65. At 2.44 pm Mr Marshall radioed for reinforcements, for the Tannoy to request the crowd to stop pushing and for a vehicle with loudspeaker equipment to come and request the same... The Tannoy was used but with little effect. Reinforcements, including mounted officers from Penistone Road, were sent. The third request, for a Landrover, was received direct by its driver PC Buxton who arrived at 2.46 pm and urged the crowd by loudspeaker not to push. This was no more effective than the Tannoy. The mounted officers besieged near the turnstiles came outside the perimeter gates. An attempt was made to shut them against the crowd outside, to enable the throng inside to be dispersed or at least thinned through the turnstiles. The pressure from without, however, opened the gates again. Mounted officers, now reinforced to greater numbers, formed a cordon across the elbow of Leppings Lane from the sweet shop to the bridge, again with the object of reducing pressure inside the gates. They were successful in this for some minutes despite desperate individuals forcing their way under or between the horses. However, this exercise was overtaken by a more dramatic relief of the pressure.
"Open the Gates"
66. Between 2.40 pm and 2.45 pm the crowd inside and outside the turnstile approach had swelled to over 5,000. At the head of the phalanx conditions had become intolerable. Those who got through were short of breath and sweating profusely. Many complained to police officers on the concourse inside the turnstiles and asked them in forceful terms to do something. Exit gates A and B were being shaken. It was clear the crowd could not pass through the turnstiles by 3 pm. Police Constable Buxton radioed from the Landrover to control asking that kick-off be postponed. The suggestion was acknowledged but rejected.
67. Superintendent Marshall realised the crowd had become unmanageable. Although loth to do so, since it was contrary to basic police strategy, he decided to request the exit gates be opened to relieve the pressure. Otherwise, he feared fatalities would occur. Other senior officers outside the ground agreed. At 2.47 pm he radioed control to permit the gates to be opened. At 2.48 pm, whilst Mr Duckenfield was considering the request, gate C opened to eject a youth who had climbed in with no ticket. Immediately, fans outside took advantage and about 150 managed to get in before a mounted officer enabled the gate to be closed again. Mr Marshall repeated his request. Still no response from control. He repeated it a third time, adding that if the gates were not opened someone was going to be killed. In the control room, Mr Duckenfield had not made a decision. Mr Murray asked him "Are you going to open the gates?". Mr Duckenfield gave the order and Sgt Goddard radioed to Mr Marshall "Open the gates". Neither the Club control room nor any police officers inside the turnstiles were told of this order before or after it was given or of any action it would require.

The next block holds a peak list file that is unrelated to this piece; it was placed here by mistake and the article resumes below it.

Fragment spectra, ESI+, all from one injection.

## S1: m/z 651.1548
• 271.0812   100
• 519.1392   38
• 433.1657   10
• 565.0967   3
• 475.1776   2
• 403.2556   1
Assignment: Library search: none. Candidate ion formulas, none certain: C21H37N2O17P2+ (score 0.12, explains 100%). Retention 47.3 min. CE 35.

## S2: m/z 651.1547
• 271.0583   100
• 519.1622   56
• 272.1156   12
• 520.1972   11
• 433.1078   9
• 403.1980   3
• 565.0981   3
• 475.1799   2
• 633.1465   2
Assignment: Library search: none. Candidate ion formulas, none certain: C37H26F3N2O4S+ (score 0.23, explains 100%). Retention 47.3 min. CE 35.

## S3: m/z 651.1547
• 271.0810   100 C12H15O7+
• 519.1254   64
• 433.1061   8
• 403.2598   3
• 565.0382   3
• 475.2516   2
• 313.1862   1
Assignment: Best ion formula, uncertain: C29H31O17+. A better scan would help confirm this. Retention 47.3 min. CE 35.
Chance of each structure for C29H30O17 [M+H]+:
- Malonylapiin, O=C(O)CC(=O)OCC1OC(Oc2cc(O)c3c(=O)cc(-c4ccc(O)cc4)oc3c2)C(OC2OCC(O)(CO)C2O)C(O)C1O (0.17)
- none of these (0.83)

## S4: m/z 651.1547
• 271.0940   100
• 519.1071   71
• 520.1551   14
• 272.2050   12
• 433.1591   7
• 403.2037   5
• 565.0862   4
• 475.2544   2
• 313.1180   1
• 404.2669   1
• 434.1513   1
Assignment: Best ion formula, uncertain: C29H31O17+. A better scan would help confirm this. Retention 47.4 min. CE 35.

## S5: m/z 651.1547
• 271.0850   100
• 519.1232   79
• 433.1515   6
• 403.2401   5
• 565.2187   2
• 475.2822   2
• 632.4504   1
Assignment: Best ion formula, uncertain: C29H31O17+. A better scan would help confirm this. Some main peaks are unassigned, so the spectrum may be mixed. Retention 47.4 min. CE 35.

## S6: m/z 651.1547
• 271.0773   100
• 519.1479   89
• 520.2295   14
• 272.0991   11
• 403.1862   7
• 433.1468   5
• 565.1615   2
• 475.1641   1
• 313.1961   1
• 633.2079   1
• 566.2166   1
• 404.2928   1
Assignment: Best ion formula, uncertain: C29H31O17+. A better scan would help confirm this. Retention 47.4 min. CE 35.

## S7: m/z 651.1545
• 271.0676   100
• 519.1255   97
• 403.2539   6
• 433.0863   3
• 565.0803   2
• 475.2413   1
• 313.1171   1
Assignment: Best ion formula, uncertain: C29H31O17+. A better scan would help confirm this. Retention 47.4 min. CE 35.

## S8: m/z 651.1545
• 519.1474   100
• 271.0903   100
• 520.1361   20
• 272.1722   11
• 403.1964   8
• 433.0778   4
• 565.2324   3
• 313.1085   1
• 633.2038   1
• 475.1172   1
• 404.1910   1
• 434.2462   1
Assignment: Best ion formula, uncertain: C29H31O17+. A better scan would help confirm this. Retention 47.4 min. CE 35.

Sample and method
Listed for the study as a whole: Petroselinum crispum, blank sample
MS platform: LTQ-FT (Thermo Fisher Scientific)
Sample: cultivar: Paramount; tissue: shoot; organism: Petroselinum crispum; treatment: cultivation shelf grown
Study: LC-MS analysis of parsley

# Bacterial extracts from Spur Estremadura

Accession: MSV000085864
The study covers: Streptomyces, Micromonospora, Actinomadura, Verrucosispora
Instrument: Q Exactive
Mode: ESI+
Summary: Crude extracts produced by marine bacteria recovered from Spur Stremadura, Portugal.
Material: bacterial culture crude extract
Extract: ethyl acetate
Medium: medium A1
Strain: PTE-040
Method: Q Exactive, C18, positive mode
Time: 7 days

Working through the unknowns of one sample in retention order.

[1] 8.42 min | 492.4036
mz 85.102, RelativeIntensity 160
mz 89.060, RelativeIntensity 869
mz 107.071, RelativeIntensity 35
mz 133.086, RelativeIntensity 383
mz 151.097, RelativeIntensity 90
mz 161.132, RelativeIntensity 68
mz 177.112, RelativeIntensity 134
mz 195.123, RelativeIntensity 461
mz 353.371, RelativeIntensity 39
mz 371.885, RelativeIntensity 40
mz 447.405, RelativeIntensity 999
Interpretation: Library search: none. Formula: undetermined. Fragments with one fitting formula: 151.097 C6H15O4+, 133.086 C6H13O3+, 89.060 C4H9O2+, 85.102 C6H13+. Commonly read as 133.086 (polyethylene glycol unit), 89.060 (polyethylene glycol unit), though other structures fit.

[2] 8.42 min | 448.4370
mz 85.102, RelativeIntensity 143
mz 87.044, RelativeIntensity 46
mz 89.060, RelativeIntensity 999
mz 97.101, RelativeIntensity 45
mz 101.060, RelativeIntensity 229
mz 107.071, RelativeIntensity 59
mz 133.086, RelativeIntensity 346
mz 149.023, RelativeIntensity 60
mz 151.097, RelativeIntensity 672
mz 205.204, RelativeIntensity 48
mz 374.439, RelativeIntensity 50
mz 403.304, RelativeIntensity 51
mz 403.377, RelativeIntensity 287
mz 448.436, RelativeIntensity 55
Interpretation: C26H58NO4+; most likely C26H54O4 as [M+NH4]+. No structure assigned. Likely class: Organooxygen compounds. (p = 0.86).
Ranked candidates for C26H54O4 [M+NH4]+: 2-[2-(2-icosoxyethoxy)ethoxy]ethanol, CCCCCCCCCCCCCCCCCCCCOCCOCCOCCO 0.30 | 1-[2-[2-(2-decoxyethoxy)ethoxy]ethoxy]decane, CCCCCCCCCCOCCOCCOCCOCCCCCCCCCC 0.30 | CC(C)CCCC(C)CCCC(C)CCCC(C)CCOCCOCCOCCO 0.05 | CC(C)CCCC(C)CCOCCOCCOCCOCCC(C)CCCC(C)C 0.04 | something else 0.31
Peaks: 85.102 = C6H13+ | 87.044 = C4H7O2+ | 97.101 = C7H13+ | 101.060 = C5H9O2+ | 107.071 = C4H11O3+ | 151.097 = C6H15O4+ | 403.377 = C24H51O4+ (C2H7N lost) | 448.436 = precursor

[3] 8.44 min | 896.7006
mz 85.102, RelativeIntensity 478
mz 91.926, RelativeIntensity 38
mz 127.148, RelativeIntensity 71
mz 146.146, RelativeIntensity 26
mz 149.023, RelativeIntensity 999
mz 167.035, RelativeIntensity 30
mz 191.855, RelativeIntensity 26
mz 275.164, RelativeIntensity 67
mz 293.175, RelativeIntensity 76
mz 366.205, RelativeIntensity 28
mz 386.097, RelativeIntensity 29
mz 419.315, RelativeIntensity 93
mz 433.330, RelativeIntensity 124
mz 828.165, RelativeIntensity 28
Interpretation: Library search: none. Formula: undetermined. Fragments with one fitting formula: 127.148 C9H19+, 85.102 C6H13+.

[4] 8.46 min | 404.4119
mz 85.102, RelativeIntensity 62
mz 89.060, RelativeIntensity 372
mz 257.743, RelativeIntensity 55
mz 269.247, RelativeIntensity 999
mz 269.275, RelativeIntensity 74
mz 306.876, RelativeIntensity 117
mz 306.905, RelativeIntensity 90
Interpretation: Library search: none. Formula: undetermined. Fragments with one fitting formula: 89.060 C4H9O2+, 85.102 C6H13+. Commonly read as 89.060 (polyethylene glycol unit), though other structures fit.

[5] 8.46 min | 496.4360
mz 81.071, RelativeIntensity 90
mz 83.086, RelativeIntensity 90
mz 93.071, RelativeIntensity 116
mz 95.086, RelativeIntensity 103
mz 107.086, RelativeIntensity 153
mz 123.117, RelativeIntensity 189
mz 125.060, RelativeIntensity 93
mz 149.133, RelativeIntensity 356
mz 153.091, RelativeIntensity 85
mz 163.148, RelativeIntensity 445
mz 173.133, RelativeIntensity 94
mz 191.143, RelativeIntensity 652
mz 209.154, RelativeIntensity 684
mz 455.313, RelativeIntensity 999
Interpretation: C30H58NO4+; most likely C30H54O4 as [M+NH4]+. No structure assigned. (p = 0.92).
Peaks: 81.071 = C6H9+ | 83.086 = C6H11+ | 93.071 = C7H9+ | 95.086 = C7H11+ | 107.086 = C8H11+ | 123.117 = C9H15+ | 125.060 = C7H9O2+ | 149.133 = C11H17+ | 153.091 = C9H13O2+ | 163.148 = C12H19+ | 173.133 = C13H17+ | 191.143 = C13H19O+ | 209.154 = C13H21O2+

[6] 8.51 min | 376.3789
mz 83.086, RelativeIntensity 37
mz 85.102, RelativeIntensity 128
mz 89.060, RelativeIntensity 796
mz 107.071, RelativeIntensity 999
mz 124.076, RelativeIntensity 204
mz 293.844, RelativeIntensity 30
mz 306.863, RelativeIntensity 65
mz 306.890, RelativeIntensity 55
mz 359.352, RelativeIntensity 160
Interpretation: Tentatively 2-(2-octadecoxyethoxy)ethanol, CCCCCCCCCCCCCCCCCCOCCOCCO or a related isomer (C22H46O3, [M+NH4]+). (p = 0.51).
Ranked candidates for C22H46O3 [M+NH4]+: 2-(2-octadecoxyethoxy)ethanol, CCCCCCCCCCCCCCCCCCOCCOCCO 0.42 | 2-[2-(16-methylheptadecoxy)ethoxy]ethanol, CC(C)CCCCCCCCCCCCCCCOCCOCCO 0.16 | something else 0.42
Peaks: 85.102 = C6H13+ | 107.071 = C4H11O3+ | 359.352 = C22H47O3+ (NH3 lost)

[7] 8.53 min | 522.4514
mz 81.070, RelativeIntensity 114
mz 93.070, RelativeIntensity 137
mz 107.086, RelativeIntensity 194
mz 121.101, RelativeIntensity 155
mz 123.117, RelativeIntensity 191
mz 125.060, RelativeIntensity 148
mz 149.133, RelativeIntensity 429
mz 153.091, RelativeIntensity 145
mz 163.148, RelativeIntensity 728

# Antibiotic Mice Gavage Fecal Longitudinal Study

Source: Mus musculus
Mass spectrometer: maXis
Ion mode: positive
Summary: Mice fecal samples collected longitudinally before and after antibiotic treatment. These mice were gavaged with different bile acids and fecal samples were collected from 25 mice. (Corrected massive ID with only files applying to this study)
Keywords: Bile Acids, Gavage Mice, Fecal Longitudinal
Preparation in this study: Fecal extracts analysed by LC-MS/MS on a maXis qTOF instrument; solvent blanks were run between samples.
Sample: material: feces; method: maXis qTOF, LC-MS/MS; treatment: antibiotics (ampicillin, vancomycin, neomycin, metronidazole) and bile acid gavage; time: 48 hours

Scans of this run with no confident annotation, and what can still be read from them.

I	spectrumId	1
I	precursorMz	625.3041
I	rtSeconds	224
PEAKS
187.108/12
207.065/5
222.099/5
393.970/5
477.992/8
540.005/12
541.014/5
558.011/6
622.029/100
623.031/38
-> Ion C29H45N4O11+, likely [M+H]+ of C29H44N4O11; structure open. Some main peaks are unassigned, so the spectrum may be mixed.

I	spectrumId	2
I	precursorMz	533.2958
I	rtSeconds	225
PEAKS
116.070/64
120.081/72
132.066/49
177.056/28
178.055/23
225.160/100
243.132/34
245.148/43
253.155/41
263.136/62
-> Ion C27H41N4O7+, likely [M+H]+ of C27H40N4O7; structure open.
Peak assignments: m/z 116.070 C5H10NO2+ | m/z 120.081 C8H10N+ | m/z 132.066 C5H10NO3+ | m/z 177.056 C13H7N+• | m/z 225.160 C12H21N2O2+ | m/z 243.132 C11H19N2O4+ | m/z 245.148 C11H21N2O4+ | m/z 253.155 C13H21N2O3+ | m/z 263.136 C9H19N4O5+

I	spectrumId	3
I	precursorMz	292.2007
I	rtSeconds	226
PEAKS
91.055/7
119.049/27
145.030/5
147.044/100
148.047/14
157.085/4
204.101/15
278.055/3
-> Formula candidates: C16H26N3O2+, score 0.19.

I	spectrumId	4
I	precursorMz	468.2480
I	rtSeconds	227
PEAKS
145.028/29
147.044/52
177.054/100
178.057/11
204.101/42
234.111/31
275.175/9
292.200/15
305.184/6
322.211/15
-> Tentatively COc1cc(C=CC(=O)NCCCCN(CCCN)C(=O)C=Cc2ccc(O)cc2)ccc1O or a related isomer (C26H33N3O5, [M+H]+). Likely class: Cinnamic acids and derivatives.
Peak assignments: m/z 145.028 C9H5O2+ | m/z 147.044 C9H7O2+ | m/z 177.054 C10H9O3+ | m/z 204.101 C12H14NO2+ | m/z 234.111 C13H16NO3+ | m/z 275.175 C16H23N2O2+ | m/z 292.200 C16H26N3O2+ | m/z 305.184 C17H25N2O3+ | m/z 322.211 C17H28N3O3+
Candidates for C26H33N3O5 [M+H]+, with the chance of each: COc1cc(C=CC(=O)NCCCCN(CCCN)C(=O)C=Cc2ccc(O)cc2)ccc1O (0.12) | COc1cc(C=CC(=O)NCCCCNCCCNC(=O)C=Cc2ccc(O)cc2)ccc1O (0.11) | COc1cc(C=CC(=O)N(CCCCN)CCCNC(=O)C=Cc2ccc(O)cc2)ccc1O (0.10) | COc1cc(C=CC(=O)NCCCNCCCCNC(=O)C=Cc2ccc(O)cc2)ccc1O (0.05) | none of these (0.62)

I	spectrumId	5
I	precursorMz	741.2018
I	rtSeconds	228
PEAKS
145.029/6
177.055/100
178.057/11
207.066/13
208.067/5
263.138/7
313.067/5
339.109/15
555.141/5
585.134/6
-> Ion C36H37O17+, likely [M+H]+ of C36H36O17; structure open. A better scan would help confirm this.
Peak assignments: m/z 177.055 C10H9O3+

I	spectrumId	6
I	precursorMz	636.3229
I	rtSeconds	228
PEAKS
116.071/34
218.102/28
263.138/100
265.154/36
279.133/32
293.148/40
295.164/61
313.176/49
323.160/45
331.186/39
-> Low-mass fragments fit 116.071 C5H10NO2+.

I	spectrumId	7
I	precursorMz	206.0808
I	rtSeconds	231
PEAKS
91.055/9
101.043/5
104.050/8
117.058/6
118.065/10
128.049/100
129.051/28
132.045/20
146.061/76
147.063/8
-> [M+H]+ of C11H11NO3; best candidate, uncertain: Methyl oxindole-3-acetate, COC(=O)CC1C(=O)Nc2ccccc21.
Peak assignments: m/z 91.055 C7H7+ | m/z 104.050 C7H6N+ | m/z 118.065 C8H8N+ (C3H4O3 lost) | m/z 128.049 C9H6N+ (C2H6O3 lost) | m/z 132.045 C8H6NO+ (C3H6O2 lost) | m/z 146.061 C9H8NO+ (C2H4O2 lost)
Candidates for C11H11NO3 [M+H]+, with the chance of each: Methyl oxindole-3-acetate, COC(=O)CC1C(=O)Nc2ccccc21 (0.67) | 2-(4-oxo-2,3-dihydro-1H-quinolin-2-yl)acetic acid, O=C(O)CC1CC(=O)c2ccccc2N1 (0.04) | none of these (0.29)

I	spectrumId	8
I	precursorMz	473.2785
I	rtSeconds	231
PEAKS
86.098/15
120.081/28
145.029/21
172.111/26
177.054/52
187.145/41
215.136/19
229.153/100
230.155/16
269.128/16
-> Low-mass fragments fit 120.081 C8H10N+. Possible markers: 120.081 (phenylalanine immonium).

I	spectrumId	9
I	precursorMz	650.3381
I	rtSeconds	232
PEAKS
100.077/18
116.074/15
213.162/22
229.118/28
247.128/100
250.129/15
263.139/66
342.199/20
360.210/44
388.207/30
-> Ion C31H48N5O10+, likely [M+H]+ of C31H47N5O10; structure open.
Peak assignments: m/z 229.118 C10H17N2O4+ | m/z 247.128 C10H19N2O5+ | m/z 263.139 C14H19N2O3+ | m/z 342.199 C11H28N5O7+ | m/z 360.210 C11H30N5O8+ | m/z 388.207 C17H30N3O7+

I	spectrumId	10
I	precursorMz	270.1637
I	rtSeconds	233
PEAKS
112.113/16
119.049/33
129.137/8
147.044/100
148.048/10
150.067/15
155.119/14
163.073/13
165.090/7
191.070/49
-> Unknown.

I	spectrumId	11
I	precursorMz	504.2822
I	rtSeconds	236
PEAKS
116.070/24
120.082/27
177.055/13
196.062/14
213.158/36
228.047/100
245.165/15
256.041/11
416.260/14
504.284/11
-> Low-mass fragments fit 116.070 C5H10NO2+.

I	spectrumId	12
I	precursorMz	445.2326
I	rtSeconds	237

68. At 2.52 pm, gate C was opened wide.
Now the new improved report is out, and I've glanced through it, but I've been out most of the evening and it's 354 pages. OK, can anyone tell me what evidence has emerged to revise the above picture?
I couldn't find any but it's quite possible I've missed it.
(Every national newspaper, the House of Commons and the BBC tell me that this report totally changes our view on what happened. So they must be right.)
Galloway: so long, Blackburn Bradford; hello, London
41 minutes ago